Top Five Tips for Dealing with Blacklists (Updated for 2024)

Is your IP address on a blocklist? What does that mean and what should you do about it?

First, here's what you need to know about blocklists (aka blacklists).

There are more than 90 blocklists out there in the world, and fewer than a dozen of them are actively used as spam filters at any large ISP or webmail provider. If you plug your IP address into a web form and go a reply that said "OH NOES! YOU'RE ON A blocklist!" that does NOT mean you have a deliverability issue. Allow me to repeat: OMG YOU'RE LISTED ON A BLOCKLIST DOES NOT MEAN YOU ARE GOING TO HAVE A PROBLEM DELIVERING MAIL.

Anybody can create a blocklist! You, me, some guy with his cat in his basement, a Linux user in Belgium, Huey Callison, anyone. Just because a blocklist exists does not mean it is widely used. You can hang a disco ball in your basement, but that doesn't make it Studio 54.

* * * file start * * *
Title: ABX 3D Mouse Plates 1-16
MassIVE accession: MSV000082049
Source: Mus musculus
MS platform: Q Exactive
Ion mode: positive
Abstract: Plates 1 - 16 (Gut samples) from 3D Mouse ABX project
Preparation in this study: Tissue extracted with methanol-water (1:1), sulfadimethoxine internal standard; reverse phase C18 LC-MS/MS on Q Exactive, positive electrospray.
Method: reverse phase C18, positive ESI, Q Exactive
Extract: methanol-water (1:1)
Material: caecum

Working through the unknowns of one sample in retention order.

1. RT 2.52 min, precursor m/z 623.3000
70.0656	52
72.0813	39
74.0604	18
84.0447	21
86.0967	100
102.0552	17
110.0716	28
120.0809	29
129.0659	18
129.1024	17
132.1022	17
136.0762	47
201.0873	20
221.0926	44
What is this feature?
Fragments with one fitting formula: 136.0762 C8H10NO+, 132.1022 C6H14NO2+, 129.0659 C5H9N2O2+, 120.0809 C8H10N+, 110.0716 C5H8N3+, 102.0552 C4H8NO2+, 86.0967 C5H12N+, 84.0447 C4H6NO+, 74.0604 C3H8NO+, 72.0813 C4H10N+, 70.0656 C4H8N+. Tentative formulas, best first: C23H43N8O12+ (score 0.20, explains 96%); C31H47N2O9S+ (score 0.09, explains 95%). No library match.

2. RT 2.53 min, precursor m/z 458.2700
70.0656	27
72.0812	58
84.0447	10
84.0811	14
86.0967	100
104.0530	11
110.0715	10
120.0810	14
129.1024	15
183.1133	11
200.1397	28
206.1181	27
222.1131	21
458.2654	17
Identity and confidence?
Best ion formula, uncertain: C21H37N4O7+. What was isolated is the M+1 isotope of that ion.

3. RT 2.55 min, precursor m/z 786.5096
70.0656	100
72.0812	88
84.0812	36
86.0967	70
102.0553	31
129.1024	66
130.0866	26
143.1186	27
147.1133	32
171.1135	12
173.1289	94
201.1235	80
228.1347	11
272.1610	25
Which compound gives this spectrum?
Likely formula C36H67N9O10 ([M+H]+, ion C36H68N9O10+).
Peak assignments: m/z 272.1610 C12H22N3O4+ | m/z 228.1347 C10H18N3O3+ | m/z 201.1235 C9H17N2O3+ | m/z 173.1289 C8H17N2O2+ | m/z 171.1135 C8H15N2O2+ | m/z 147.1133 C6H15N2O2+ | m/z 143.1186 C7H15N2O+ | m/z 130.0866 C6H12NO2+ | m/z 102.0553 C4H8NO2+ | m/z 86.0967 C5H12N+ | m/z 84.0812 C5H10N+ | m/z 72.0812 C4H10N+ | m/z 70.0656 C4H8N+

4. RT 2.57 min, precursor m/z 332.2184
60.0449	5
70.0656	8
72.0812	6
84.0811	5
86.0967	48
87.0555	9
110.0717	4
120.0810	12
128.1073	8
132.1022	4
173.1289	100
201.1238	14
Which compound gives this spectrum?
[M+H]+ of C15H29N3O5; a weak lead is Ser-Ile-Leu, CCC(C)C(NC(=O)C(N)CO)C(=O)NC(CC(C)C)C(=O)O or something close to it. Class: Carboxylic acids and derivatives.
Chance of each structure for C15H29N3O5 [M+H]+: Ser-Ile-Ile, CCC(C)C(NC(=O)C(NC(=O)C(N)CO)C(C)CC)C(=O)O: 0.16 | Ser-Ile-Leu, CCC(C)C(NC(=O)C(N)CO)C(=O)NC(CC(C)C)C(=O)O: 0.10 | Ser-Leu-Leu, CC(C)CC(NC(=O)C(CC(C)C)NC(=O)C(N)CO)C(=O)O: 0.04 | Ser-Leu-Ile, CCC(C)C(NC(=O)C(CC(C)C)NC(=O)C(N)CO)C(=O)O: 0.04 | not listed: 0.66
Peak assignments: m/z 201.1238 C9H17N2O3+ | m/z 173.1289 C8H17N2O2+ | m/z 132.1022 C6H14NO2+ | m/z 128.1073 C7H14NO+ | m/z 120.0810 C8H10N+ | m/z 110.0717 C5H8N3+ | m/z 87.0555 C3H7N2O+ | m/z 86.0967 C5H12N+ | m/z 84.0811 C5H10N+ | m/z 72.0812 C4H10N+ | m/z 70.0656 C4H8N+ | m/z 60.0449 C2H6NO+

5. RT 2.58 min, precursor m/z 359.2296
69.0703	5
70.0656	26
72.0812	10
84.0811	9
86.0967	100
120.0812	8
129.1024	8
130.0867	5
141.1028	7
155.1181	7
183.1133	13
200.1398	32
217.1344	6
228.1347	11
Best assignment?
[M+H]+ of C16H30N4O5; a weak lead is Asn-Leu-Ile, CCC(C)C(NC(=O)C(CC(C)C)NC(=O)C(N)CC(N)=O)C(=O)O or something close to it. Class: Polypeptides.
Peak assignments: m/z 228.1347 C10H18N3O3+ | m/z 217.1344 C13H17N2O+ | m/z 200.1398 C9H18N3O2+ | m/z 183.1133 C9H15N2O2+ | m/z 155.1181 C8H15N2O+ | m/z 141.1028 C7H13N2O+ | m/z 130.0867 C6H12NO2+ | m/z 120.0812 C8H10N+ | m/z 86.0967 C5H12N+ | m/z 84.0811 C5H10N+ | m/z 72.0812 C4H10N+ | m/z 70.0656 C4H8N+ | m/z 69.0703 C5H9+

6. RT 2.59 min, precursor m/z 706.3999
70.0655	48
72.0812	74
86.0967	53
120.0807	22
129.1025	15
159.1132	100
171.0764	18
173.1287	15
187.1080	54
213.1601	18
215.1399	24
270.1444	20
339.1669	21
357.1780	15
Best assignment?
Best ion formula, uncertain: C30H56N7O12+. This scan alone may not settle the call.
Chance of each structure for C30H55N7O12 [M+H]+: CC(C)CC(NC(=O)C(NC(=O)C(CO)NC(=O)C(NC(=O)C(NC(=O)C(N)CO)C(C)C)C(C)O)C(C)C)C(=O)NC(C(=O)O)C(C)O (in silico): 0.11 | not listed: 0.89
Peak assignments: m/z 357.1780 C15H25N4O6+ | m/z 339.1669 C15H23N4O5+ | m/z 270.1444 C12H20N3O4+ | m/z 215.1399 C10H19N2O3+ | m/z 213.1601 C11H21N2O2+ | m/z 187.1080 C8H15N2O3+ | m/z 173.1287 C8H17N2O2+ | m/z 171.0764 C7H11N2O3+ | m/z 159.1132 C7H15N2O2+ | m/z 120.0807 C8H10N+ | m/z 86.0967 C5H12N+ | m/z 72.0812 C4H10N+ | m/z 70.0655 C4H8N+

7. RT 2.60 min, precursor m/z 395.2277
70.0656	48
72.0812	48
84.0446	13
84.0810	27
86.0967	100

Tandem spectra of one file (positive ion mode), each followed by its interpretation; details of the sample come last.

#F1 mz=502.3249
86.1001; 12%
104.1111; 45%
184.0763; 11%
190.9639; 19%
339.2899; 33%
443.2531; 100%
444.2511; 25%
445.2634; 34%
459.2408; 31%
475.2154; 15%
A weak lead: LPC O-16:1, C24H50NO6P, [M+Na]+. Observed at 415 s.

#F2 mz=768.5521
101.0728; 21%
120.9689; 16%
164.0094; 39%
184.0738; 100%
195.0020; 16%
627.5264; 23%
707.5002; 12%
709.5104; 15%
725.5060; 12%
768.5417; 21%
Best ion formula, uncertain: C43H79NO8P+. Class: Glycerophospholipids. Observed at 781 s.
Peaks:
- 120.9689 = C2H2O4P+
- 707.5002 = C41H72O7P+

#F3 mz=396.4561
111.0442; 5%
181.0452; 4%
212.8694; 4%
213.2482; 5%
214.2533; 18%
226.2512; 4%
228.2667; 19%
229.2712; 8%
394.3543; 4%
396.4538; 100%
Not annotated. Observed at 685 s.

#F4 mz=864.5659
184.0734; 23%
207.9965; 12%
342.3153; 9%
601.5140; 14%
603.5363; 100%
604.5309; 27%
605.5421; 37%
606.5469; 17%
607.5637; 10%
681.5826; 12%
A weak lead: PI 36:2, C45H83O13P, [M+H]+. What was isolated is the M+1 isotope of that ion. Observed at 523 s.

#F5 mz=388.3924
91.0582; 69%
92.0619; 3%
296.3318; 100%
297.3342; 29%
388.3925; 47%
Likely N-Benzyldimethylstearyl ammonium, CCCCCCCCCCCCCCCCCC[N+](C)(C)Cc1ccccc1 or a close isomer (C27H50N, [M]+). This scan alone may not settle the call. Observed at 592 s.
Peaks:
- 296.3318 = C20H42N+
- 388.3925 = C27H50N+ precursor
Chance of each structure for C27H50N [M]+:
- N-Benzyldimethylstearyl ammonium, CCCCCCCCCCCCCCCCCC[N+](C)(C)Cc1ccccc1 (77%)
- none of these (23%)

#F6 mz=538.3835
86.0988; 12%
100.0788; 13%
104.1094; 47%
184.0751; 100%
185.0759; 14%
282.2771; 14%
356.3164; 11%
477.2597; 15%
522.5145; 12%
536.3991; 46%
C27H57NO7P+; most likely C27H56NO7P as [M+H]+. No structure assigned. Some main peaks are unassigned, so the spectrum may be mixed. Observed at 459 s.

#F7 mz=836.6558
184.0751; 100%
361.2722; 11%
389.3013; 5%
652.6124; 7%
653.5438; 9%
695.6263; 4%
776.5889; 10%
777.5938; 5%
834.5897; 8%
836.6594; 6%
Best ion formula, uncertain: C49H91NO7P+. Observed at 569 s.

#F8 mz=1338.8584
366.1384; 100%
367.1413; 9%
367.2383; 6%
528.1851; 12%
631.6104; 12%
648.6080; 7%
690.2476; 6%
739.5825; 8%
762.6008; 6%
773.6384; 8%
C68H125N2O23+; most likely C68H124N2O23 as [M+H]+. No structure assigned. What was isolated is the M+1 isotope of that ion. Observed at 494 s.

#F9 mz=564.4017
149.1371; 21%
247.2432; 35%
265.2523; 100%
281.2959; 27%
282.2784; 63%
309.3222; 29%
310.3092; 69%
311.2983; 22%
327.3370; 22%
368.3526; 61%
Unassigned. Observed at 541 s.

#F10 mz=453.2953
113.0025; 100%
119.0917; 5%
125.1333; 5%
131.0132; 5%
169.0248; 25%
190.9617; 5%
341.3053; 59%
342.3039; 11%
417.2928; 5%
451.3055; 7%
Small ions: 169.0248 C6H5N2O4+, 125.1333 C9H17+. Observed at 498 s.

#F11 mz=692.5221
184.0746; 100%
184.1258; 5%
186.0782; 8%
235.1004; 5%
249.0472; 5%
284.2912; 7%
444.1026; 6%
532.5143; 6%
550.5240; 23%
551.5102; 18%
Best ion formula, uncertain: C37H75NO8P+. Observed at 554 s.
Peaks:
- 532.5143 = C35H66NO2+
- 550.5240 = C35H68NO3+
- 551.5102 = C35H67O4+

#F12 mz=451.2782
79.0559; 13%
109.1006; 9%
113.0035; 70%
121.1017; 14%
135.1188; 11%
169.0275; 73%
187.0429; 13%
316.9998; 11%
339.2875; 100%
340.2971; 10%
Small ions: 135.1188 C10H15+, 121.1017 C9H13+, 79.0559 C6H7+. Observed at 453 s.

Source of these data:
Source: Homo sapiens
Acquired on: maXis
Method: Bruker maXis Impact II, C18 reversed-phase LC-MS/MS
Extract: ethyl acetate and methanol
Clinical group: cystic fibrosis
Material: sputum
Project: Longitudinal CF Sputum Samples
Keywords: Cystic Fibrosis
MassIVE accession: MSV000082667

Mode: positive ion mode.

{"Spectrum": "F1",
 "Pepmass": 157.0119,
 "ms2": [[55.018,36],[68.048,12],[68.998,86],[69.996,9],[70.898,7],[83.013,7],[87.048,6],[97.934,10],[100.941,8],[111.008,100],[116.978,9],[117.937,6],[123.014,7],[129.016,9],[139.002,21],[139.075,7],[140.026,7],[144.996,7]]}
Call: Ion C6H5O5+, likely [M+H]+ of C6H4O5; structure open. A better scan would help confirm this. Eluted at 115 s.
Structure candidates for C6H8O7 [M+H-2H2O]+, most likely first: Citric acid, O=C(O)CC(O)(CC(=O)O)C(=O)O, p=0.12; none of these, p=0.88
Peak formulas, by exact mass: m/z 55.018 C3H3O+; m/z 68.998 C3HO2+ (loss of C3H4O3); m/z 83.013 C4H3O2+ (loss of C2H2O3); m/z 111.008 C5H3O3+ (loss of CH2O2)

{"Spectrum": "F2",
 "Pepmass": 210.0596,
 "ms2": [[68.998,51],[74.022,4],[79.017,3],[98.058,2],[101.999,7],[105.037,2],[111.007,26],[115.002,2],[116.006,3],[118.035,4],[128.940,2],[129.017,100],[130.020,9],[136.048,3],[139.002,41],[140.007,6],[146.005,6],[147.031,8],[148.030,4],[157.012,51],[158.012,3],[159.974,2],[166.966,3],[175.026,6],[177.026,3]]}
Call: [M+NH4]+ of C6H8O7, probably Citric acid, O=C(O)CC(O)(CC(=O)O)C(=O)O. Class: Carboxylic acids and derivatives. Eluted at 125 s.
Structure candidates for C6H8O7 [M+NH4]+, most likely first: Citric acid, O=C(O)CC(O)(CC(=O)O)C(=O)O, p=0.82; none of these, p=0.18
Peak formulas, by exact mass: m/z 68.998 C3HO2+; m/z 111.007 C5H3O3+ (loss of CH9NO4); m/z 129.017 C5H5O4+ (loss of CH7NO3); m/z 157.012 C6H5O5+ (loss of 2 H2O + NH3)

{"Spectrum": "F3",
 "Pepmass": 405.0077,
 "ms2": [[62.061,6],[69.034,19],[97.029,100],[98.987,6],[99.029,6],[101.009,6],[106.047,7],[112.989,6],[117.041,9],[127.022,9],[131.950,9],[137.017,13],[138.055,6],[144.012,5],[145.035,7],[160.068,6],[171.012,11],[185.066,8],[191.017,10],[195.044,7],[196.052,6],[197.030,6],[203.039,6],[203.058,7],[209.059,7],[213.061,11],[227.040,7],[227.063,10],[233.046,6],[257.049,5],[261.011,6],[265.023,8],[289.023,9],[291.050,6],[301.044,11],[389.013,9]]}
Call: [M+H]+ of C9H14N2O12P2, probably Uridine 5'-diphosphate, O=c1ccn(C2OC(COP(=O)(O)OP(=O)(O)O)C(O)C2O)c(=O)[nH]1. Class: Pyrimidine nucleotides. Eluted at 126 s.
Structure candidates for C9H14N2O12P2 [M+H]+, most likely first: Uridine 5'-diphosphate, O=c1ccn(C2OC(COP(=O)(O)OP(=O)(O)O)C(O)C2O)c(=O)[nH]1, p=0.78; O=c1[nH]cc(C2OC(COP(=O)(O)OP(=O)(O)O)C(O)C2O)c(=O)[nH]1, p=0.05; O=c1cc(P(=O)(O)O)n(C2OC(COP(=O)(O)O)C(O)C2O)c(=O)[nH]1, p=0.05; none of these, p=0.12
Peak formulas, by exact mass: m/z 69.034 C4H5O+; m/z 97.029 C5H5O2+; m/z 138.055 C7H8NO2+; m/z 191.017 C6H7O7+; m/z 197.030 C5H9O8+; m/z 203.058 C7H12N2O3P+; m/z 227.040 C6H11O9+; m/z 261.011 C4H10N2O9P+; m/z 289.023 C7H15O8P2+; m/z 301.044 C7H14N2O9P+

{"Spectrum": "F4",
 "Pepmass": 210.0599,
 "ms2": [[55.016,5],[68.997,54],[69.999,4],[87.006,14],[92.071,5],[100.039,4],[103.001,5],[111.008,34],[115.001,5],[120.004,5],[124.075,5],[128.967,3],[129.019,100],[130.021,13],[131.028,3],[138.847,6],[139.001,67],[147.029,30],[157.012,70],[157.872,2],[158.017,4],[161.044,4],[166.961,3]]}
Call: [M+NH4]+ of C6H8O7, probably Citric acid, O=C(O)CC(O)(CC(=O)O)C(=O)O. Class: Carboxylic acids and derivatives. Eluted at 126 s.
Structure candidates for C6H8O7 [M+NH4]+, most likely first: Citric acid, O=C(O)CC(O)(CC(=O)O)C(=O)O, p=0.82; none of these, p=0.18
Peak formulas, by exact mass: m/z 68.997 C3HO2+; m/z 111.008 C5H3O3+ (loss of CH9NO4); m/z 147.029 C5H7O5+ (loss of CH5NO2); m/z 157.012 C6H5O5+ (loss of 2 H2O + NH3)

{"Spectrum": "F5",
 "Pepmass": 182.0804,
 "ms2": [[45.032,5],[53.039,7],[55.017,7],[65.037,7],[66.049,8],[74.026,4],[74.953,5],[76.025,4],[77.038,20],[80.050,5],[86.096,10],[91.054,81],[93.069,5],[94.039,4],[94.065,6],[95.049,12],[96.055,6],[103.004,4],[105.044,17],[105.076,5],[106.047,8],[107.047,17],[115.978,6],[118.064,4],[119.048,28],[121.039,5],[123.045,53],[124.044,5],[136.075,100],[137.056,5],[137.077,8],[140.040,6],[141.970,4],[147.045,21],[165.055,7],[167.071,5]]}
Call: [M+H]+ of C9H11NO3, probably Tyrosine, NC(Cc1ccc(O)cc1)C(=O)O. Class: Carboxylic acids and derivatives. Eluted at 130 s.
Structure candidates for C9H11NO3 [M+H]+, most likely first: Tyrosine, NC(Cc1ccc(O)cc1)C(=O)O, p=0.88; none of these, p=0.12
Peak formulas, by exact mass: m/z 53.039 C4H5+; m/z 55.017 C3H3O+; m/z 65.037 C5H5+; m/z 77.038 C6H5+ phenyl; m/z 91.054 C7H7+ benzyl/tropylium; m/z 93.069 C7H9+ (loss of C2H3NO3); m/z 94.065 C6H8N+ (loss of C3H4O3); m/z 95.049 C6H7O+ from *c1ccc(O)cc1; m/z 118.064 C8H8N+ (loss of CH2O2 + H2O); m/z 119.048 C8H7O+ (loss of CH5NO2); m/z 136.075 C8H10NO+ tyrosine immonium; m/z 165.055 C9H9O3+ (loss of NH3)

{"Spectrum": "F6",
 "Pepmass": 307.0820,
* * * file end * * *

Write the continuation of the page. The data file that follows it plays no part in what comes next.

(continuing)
The only way a blocklist can cause your mail to get blocked at an ISP is if that ISP purposely chooses to subscribe to that blocklist. That means that a listing on Joe's blocklist, the one where he lists everybody who sends emails with the letter J in them, is not going to get your mail blocked at Yahoo.

Here are some real world examples. The various Spamhaus (SBL, XBL, PBL, etc.) blocklists are probably the most widely used blocklists in the world. If you're blocklisted on Spamhaus, you're going to have trouble delivering mail to Yahoo, Comcast, RoadRunner and a bunch of other ISPs. If you're listed on Spamcop or UCEPROTECT, the number of big sites that block your mail may be few, but lots of smaller sites use these lists to decide which mail to accept and which mail to reject. Getting listed on Spamcop or UCEPROTECT is something of an automated process; it is typically an accurate indicator that somebody sending mail from that IP address is sending mail to spamtrap addresses.